The four-part epic kicked off by Ego et Deus is, to be frank, nothing to write home about. It seems as though Ange are just going through the motions on the proggier parts of the album, whilst the more chanson-influenced tracks are where their heart really is; it's a shame they couldn't find a way to make the approaches work together in harmony this time around.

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Send comments to Warthur (BETA) | Report this review (#340686) | Review Permalink
Posted Thursday, December 02, 2010

Review by tszirmay
SPECIAL COLLABORATOR Crossover Team
4 stars It' s a bloody shame that non-French speakers cannot completely enjoy the work of this legendary French progressive paragon and have no choice but to rely on the music alone (which isn't too shabby!) and on the dramatic inflections of Christian Decamps sensational voice , which i agree may be an acquire taste. I for one consider him a prog vocal phenomenon. His theatrical lung augments in value when one understands the deep poetry involved, a heady mixture of surly, sarcastic, seedy, salty, sweaty , ribald, bawdy and at times, nearly pornographic words that underline the band's profound disdain for brutal politics, hypocritical religion and any other form of organized control. I went to a French (from France) school called College Stanislas (hmmmmmm!) in Montreal where I graduated in philosophy and literature and I can attest without hesitation that Christian's lyrical work is absolutely top-notch and worthy of the highest accolades. In fact, they constitute a separate source of gratification all together. Their 70s output is remarkable and inspired, we all know how fabulous the classic "Au Delà du Délire" remains today (in my top 5 all-time for some very personal reasons) and this follow-up is no meager slouch or rehashed by-product. The instrumental backbone is cemented by brother Francis' utterly spooky organ, an instrument so exhilaratingly unique and recognizable (only Soft Machine's Mike Ratledge can claim the same fame with his amazing haunting metallic organ). Furthermore, Jean-Michel Brézovar's sizzling electric and acoustic playing performs judicious leaps and bounds (imagine a harsher-toned Hackett). The rhythm section has a serene sense of "thud", a powerful motor that fuels the fire in Christian's voice.

The tracks are all near classics with inspired performances such as the mesmerizing and atmospheric ballad "Sur La Trace des Fées", easily an Ange high watermark that features a heavenly chorus and the emotionally charged quivering voice of the finest pedigree. There is a definite Genesis circa Trespass feel which is a badge of honor when played this convincingly.

The playfully sarcastic and ultra-theatrical "Le Nain de Stanislas" requires a profound understanding of the dwarf-like lyrics as they blend with the slightly oriental circus style. The spoken part is utterly phenomenal, a technique used brilliantly before on the classic Jacques Brel penned "Ces Gens Là" and later, on the Guet-Apens album's lewd " Réveille- toi". The choir section is equally expressive, like some Truffaut movie soundtrack rendered rock with a Brézovar axe spurt.

The wispy "Jour Après Jour" is the bucolic side of the band from Alsace, the words fully inspirational, French poetry at its musical finest, indeed closer to "chanson francaise" but so what? That's who they are!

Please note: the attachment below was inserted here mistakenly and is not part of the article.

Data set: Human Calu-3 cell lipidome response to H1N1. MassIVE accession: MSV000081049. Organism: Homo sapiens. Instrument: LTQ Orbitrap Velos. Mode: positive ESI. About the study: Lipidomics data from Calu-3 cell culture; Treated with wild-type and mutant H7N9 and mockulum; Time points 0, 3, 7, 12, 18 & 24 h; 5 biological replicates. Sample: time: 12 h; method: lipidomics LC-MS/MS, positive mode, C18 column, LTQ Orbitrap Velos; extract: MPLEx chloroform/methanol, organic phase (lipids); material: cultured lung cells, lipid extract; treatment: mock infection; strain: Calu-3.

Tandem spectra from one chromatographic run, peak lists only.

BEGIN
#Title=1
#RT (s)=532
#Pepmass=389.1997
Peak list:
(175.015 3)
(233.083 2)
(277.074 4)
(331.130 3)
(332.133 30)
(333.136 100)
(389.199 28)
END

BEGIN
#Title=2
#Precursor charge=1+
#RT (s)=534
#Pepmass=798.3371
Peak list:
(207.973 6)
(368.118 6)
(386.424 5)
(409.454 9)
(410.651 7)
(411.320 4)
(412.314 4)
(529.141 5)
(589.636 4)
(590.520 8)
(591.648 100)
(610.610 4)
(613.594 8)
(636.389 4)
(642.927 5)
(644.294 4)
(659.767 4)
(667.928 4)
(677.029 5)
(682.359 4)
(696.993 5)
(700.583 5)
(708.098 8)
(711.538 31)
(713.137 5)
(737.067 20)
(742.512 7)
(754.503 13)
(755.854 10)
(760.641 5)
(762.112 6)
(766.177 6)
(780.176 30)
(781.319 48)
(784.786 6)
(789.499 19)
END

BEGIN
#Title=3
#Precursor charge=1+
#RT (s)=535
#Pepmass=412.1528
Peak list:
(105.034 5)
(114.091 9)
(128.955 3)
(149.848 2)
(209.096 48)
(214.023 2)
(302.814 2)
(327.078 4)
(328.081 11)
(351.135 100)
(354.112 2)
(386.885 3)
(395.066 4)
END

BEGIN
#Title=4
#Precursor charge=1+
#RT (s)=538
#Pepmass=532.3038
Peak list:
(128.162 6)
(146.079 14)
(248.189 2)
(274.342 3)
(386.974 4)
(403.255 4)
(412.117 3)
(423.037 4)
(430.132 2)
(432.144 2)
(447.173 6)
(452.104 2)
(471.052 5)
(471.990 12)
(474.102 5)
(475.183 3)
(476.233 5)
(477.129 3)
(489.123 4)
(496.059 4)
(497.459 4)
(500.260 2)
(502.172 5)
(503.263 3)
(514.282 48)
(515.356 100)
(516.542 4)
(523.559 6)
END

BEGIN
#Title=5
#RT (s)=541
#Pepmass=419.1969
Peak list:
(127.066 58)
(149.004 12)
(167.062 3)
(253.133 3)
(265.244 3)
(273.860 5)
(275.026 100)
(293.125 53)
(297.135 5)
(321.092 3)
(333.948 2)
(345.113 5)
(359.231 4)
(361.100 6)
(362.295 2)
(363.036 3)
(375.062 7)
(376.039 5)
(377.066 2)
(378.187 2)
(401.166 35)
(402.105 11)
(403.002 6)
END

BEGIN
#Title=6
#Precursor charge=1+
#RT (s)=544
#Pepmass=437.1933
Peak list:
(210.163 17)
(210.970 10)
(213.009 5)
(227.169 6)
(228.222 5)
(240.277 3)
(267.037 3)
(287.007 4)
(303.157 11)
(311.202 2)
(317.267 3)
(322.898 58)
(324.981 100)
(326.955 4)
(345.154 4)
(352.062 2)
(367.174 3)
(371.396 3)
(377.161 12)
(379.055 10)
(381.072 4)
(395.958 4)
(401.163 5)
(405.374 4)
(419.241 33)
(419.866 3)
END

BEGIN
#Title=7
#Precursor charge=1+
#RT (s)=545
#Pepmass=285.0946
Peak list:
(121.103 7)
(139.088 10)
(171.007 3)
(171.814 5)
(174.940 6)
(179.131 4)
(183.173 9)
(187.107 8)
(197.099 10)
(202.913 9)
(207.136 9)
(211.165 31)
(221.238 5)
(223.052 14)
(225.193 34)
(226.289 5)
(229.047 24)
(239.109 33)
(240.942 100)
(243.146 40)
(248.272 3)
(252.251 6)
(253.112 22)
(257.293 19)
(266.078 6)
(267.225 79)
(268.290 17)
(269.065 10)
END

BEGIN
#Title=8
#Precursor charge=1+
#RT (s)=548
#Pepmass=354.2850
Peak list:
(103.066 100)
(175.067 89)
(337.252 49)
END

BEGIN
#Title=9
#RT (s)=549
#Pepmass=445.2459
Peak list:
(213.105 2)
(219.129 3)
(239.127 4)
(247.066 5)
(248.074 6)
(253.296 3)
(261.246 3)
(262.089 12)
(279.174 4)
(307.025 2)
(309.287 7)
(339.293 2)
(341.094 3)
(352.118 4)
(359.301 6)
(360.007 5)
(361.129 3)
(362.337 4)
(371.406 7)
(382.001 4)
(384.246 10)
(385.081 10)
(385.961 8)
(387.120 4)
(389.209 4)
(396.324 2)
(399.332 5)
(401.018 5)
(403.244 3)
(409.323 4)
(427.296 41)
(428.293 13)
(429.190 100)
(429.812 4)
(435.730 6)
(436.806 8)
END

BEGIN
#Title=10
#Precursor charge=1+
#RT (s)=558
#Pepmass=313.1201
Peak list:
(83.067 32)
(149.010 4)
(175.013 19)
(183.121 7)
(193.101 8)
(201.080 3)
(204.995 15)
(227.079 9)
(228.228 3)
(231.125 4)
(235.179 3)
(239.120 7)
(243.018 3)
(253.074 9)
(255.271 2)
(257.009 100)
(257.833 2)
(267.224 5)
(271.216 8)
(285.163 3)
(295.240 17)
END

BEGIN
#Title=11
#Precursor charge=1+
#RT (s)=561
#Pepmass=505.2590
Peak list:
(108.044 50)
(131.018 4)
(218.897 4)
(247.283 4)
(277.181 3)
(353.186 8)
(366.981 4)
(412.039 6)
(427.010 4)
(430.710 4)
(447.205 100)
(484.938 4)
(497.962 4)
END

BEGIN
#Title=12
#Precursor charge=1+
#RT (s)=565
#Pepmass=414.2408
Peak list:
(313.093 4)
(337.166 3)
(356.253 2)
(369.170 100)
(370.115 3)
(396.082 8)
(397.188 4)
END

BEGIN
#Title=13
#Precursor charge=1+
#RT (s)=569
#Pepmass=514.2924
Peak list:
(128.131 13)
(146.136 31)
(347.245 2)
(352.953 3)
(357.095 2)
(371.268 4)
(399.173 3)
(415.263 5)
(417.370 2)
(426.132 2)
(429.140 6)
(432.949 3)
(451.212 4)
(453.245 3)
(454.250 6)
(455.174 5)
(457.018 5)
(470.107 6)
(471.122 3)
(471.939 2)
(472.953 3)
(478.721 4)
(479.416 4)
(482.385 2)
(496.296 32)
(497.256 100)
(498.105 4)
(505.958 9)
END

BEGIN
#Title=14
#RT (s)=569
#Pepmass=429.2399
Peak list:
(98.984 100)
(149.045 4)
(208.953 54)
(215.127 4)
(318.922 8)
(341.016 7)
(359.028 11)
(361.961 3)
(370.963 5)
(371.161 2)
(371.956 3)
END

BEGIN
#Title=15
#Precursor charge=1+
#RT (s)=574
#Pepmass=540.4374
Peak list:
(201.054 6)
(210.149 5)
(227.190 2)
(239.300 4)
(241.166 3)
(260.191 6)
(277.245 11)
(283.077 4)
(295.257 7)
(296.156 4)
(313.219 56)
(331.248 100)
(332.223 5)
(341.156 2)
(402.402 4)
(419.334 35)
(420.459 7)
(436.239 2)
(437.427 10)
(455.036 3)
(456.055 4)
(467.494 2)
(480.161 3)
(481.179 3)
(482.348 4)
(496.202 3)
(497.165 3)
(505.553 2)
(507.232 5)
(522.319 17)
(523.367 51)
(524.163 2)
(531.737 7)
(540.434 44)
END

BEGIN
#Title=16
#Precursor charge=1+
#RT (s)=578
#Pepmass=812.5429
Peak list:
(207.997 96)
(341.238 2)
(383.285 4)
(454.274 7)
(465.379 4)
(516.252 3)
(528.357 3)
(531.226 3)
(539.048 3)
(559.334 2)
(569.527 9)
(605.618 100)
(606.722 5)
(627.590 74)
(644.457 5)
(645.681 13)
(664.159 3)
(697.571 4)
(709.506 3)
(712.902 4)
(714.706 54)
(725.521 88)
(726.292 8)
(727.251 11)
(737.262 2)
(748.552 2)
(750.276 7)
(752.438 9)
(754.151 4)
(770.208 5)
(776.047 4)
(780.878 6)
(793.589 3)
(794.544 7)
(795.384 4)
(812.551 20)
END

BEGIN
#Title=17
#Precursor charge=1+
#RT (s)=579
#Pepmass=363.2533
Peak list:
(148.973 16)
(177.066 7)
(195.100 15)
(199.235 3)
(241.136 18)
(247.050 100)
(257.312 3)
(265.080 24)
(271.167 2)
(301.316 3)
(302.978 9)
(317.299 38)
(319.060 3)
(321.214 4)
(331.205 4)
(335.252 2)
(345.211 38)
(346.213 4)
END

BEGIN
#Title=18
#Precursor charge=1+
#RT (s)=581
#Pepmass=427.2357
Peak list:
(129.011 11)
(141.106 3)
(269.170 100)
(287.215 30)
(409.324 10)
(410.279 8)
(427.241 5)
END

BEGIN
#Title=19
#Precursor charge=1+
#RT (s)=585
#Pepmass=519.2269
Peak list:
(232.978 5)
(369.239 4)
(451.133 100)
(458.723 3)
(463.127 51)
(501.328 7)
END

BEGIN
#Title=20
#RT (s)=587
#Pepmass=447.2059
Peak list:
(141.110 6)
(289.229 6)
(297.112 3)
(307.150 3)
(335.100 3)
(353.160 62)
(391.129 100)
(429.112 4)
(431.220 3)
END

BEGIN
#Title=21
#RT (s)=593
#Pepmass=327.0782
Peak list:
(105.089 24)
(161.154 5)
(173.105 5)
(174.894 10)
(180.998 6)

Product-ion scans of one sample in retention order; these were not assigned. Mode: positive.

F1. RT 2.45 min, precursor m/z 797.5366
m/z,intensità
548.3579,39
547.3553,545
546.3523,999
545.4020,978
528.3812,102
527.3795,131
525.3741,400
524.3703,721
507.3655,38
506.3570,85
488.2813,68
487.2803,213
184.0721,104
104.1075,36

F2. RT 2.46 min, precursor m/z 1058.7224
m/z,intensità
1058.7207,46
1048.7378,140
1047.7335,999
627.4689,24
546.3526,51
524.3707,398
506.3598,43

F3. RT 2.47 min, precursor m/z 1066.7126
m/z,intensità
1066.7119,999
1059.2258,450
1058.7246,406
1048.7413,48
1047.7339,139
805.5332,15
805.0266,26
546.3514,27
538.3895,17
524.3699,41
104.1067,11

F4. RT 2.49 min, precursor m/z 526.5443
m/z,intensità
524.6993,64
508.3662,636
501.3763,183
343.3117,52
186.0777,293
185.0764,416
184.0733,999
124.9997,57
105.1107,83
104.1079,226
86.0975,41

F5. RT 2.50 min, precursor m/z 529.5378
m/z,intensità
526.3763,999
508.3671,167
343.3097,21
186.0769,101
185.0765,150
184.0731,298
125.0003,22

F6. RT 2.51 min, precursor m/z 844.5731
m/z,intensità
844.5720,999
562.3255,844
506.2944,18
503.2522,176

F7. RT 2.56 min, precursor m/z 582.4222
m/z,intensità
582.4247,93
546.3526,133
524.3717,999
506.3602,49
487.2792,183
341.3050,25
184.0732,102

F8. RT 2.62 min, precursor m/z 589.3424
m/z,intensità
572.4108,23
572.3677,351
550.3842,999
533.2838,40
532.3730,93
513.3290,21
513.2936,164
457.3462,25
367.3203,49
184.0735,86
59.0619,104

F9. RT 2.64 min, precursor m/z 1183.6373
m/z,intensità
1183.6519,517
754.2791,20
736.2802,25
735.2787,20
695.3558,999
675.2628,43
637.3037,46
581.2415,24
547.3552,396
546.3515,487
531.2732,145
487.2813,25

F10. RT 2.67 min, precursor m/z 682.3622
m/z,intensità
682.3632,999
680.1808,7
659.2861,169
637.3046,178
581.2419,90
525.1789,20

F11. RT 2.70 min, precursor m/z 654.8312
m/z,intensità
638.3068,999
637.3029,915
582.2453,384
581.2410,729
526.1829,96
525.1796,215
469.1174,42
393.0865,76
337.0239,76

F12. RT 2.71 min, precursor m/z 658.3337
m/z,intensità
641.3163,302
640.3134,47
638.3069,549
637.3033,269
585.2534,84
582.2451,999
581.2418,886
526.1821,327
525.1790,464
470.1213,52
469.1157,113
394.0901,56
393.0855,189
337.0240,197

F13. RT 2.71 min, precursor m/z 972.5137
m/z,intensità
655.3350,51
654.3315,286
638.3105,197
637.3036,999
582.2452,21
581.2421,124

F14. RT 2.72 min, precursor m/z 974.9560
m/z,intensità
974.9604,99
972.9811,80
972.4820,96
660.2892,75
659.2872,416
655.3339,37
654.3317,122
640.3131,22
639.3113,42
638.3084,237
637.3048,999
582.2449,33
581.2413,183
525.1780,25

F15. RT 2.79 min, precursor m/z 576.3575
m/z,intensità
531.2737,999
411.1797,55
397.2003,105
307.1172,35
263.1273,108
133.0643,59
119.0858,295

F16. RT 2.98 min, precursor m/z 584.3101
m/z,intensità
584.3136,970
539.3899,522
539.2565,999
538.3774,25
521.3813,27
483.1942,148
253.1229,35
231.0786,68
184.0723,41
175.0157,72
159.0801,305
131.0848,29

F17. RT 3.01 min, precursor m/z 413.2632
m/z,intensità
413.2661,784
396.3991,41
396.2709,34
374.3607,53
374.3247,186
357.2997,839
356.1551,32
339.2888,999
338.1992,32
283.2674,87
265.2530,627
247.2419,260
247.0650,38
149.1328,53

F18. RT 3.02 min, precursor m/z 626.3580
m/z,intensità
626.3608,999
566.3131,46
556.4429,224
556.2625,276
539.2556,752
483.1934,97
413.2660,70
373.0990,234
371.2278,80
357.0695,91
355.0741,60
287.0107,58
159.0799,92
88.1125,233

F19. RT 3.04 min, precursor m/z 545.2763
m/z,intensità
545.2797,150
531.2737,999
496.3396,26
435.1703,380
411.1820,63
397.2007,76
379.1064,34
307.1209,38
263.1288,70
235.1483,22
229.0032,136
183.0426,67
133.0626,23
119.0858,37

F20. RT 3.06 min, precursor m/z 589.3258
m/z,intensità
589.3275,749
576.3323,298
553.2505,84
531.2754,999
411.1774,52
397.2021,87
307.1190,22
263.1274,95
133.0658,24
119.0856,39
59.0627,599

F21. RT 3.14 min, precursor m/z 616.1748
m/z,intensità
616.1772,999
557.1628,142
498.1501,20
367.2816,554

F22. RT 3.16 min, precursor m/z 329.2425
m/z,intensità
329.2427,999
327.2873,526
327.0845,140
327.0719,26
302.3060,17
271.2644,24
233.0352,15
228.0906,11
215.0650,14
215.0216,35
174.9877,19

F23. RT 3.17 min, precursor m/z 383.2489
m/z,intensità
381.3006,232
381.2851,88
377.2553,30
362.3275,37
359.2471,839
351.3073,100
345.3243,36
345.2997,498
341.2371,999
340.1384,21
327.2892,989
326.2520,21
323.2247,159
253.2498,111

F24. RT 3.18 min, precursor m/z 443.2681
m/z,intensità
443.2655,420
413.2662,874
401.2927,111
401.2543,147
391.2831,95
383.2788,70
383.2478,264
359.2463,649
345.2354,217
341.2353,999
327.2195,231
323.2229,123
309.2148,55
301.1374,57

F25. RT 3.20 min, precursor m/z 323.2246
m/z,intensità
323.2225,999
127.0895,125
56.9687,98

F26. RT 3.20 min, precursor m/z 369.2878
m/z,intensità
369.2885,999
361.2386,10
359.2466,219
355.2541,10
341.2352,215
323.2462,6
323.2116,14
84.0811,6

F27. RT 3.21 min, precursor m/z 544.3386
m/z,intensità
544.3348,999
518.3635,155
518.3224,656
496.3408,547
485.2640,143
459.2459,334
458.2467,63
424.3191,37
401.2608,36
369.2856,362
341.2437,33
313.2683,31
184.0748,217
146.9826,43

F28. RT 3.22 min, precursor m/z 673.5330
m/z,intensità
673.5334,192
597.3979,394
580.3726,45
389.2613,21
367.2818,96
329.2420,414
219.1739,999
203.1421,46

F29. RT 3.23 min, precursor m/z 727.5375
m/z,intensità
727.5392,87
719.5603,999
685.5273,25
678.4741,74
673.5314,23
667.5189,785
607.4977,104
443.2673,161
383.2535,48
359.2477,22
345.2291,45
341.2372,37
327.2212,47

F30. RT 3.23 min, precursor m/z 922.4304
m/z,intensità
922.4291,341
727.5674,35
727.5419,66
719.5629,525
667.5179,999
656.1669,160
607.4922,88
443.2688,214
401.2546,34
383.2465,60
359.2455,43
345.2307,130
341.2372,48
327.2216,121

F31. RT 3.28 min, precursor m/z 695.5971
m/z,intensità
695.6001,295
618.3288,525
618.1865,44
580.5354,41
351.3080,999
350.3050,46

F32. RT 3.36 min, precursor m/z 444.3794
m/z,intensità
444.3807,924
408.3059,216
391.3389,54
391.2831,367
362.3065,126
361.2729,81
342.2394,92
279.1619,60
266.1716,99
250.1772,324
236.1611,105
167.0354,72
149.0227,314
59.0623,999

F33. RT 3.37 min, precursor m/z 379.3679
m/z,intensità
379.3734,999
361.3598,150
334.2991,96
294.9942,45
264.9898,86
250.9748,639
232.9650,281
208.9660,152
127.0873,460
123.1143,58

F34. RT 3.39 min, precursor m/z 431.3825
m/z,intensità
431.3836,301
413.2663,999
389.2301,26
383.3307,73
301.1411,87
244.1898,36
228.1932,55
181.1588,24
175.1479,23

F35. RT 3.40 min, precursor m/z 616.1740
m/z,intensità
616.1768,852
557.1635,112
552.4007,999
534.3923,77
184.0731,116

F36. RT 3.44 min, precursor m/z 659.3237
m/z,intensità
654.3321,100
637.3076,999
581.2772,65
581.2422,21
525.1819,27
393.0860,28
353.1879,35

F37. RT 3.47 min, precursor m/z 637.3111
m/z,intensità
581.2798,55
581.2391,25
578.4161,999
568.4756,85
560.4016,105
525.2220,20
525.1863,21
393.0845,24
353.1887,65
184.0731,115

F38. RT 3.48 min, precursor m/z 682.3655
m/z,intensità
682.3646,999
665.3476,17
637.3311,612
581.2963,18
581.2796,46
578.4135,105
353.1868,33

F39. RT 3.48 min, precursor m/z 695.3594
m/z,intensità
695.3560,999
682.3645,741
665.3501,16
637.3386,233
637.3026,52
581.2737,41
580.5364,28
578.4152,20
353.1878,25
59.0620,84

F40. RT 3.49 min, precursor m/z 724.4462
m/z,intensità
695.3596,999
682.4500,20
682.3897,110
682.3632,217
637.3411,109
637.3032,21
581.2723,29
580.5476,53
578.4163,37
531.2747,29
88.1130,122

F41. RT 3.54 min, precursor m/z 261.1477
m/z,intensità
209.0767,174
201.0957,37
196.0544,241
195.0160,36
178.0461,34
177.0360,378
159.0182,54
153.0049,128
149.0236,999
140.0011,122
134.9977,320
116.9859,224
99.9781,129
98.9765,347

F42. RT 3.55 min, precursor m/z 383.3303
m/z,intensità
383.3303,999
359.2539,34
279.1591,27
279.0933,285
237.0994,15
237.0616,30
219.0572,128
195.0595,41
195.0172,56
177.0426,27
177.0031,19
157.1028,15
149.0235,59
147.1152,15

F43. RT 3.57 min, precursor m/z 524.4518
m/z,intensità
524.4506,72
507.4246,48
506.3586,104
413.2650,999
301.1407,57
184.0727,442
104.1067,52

"Ode to Emile" furthers the mood, a sweet ode to the elegance of old age, the return to one's innocence with some superb lyrical turns ("When winter fools autumn", "The bogs of your childhood" "Wipe the firmament's behind " etc? ) and the music slides in nicely along.

The acme is achieved with the masterful "Ego et Deus", a brawny prog hurricane lush with bluster, spite and dripping cynicism as expressed by the 'in your face" vocal , all shoved along by a devilish organ, delirious guitar. This song should have been further developed with a massive instrumental mid-section, but that's just me wishful hoping.

Two softies , first the waltz-like "J'Irai Dormir.." is typical French prog, a melodramatic, over the top screech, with tons of contrast and hue, suddenly blasted into smithereens by a slithering guitar solo. "Aurelia" is another Elka string organ driven ditty that relies on sexual imagery that perhaps seems bland by today's standards but in 1976. It was stretching the liberal French censor's patience, to say the least.

The other classic track is "Les Noces" a nasty, anti-religious rant of impeccable irony, launching assorted tirades against the marriage "ceremony" featuring a clavinet-like ripple that evokes Canterbury and not Strasbourg! A country-style section, pickin' 'gueetars' and all shows a great amount of "culot" (gall or balls if you like), proving that these guys like to have fun and "frankly, ma'am, don't give a damn!".

"Le Marchand des Planètes" puts this album to rest on a rather experimental note with strange sounds obscuring the simple melody, scratching guitar and pulsating bass dominate freely, with interesting and original results.

Emile Jacotey won't touch the 3 other classics , adding the stunningly raw "Le Cimetiere des Arlequins" to the other two I mentioned here) but contains some memorable moments on a career that stays vibrant in 2012.

4 perverted minds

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Send comments to tszirmay (BETA) | Report this review (#777299) | Review Permalink
Posted Monday, June 25, 2012

Review by b_olariu
PROG REVIEWER